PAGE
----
Nagano-Gifu Prefectural Border, September 28, 2014, 12:26 (link)
JGSDF and rescue personnel accommodate one of the injured on a 12th Helicopter Unit UH-60J.

Near the summit of Mt. Ontake, October 1, 2014, 15:18 (link)
Their mission to search for missing climbers over for the day, firefighters board a 12th Helicopter Unit Chinook. (Photo taken from Kyodo News helicopter)

Near summit of Mt. Ontake, October 1, 2014 (link)
Firefighters and SDF members head away from the Chinook in which they have landed and head for their search area. (Photo courtesy Nagoya Fire Department)

Otaki Village, Nagano Prefecture, morning of October 7, 2014 (link)
Carrying a large number of search party personnel, a 12th Helicopter Unit Chinook heads toward Mt. Ontake (in background). The skis were fitted as a way to spread the weight and stabilize the aircraft upon landing.

(Photo [Oct. 4]: Japan Ministry of Defense/JGSDF)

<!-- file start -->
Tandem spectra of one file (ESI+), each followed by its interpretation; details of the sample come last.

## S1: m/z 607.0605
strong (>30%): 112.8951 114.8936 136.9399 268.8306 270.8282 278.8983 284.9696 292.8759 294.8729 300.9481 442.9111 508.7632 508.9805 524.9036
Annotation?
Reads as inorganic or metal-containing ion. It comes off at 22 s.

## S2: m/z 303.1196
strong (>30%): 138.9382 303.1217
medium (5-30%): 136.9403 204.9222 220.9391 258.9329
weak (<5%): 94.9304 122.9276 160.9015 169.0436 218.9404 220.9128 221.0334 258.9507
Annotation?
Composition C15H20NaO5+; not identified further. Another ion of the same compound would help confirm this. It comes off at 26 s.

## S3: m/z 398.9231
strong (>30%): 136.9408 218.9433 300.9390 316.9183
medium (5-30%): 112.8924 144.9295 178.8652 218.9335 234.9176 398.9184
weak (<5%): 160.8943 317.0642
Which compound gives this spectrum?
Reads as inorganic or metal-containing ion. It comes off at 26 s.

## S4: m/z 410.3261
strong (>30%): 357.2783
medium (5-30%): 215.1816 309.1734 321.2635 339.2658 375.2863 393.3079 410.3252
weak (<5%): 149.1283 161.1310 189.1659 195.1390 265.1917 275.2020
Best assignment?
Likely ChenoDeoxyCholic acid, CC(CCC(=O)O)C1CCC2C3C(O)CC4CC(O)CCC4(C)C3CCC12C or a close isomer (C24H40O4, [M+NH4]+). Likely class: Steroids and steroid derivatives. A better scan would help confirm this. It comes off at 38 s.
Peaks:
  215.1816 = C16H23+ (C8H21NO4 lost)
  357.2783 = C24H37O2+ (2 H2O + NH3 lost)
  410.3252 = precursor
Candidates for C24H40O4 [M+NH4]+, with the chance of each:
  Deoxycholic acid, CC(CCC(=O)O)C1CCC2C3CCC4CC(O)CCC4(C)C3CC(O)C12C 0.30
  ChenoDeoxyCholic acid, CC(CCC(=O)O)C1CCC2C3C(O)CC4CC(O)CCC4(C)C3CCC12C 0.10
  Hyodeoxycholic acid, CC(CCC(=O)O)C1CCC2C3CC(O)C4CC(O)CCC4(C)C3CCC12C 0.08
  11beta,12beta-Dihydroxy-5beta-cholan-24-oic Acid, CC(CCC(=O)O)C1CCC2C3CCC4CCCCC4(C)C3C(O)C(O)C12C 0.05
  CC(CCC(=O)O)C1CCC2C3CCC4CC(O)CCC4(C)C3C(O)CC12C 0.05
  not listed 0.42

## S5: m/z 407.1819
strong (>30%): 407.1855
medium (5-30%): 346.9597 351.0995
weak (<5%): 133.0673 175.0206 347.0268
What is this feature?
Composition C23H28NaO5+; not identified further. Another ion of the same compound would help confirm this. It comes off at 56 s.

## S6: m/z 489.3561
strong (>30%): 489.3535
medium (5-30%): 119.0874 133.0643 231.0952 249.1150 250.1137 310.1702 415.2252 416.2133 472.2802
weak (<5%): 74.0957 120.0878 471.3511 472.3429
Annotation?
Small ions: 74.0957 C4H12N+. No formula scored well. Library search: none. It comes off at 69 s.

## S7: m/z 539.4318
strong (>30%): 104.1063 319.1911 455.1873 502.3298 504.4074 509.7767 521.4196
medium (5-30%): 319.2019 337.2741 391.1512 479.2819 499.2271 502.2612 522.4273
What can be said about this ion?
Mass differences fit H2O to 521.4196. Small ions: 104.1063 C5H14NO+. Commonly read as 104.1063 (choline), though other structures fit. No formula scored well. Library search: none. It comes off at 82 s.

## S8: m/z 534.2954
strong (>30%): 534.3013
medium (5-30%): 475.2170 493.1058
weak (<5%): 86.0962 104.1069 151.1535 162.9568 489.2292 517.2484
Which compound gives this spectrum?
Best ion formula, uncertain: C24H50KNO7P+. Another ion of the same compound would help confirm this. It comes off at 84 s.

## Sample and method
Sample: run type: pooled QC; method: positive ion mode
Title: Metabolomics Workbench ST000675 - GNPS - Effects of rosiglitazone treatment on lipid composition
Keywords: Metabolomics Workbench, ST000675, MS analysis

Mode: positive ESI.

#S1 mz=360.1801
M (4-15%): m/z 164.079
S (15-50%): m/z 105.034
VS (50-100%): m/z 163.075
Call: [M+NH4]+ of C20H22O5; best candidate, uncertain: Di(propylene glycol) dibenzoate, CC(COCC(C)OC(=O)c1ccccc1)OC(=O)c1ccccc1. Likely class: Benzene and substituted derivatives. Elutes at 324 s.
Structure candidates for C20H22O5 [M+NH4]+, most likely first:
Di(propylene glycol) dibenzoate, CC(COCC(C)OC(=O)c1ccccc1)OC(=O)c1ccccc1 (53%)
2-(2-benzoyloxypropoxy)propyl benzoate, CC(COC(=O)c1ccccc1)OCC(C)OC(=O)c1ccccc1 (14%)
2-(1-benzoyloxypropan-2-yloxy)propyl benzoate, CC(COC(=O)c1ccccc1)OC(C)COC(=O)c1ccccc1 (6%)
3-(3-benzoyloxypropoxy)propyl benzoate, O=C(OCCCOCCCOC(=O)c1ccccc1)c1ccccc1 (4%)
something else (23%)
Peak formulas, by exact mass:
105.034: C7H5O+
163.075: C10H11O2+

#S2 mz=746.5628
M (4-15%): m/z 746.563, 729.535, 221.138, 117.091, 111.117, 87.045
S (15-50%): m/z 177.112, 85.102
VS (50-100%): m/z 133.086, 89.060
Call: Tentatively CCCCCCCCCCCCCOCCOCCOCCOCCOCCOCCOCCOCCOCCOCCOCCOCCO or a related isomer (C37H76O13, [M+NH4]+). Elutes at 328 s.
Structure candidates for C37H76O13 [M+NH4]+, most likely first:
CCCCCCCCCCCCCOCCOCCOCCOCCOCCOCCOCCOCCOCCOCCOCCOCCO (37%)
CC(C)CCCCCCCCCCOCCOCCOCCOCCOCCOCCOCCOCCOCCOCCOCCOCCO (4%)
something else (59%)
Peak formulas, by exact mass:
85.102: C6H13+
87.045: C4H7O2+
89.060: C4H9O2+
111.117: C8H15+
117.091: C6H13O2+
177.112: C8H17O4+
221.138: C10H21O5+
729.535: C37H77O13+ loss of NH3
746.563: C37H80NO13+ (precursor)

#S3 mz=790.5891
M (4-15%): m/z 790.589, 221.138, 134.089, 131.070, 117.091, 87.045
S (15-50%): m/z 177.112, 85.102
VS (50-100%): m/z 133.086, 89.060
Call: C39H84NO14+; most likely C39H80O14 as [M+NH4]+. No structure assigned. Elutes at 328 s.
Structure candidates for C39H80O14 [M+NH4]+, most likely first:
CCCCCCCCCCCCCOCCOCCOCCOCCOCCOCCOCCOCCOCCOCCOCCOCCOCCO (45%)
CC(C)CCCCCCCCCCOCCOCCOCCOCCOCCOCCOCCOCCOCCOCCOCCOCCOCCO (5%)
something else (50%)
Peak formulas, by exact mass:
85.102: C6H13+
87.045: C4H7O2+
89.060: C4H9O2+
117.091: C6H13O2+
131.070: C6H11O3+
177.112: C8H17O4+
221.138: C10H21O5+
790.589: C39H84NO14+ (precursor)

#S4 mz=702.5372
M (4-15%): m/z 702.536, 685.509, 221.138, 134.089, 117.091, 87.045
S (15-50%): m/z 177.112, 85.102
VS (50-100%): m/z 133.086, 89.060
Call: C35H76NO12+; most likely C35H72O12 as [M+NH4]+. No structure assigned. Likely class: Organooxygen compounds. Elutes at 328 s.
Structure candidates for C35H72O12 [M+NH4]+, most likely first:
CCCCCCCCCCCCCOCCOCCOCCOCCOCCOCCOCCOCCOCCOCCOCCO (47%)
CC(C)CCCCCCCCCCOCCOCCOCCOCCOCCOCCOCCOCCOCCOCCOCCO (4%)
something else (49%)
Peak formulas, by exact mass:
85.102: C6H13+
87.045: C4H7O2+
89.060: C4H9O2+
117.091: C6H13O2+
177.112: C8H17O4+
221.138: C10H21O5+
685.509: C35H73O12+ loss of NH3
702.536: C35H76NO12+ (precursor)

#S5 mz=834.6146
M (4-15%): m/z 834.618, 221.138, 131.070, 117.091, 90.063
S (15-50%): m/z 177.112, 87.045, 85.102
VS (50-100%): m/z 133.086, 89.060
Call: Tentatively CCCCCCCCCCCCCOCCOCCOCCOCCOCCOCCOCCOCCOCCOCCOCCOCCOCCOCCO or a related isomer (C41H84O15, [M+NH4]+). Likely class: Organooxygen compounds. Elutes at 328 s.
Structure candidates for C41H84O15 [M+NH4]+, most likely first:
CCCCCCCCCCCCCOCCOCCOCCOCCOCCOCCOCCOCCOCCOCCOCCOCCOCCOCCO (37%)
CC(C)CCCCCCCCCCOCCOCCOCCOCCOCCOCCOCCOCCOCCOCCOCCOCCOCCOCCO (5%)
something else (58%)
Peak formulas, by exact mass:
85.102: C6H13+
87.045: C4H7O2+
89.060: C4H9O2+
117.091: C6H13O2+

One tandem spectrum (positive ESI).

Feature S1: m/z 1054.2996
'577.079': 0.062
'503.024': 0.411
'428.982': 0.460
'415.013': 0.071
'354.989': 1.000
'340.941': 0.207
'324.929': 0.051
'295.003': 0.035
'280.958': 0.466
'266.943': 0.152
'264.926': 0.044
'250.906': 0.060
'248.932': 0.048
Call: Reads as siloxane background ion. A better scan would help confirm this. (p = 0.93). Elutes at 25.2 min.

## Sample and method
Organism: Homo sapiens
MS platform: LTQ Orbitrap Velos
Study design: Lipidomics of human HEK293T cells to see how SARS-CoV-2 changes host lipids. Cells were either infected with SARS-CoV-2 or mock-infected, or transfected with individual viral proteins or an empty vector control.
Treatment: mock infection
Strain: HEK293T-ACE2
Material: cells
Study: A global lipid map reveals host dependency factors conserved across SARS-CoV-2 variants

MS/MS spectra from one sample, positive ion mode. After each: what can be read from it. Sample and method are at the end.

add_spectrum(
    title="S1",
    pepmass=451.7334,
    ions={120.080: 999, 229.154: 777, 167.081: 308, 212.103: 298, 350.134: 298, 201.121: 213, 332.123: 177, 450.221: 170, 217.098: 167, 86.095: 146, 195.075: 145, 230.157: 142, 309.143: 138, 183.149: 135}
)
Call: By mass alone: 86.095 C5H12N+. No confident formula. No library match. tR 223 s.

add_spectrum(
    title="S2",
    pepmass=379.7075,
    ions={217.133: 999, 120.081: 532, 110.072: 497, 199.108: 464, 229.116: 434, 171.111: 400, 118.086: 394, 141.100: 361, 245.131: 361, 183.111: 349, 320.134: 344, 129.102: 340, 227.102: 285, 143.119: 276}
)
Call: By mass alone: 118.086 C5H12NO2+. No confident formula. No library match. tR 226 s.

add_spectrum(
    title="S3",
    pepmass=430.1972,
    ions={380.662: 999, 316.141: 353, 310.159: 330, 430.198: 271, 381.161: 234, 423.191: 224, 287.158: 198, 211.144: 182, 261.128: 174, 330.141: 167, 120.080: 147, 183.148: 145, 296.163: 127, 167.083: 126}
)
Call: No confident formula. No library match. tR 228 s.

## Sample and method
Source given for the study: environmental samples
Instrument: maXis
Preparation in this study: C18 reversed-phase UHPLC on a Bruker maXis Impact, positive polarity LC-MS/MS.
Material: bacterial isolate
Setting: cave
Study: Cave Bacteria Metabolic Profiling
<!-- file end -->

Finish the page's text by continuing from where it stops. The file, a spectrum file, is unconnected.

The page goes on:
Morning Photo Report, Part 1 (October 11, 2014)
A Gifu Prefecture-based Japanese blogger provided a two-part report on operations from the Matsubara Sports Park in Otaki, Nagano Prefecture. The mountain peaks were about due for their first snowfall, and thus he had wished to record some of the final efforts at searching for and recovering the bodies of the, at that time, eight still missing hikers and climbers. He took with him a case of nutritional drinks for the rescue teams and, if asked, just said he was from the news media, who were already in position for live broadcasts. Presumably previously earmarked for use in the event of somewhat lower key mountain rescue operations, three of the parks sports fields served as temporary heliports.

Taken when still dark at 05:30, the first aircraft images in Part 1 (link) record the arrival and departure, with the aid of the crew’s night vision goggles, of a UH-60J for the nearest main airport at Matsumoto. (The map shows the SDF field camp, which is normally a baseball field, at the top and the three heliports as well as, marked in red, the front-line HQ.)

Interspersed among photos of support vehicles are the arrival of a 12th Helicopter Unit UH-60J and distant shots of search teams being deposited on the mountain by Chinook, having likely flown in directly from Matsumoto airport. The first Chinook arrival at the sports field takes place just before 07:00, stopping only for 11 Nagano Prefecture police and 24 SDF members to file on board before departing.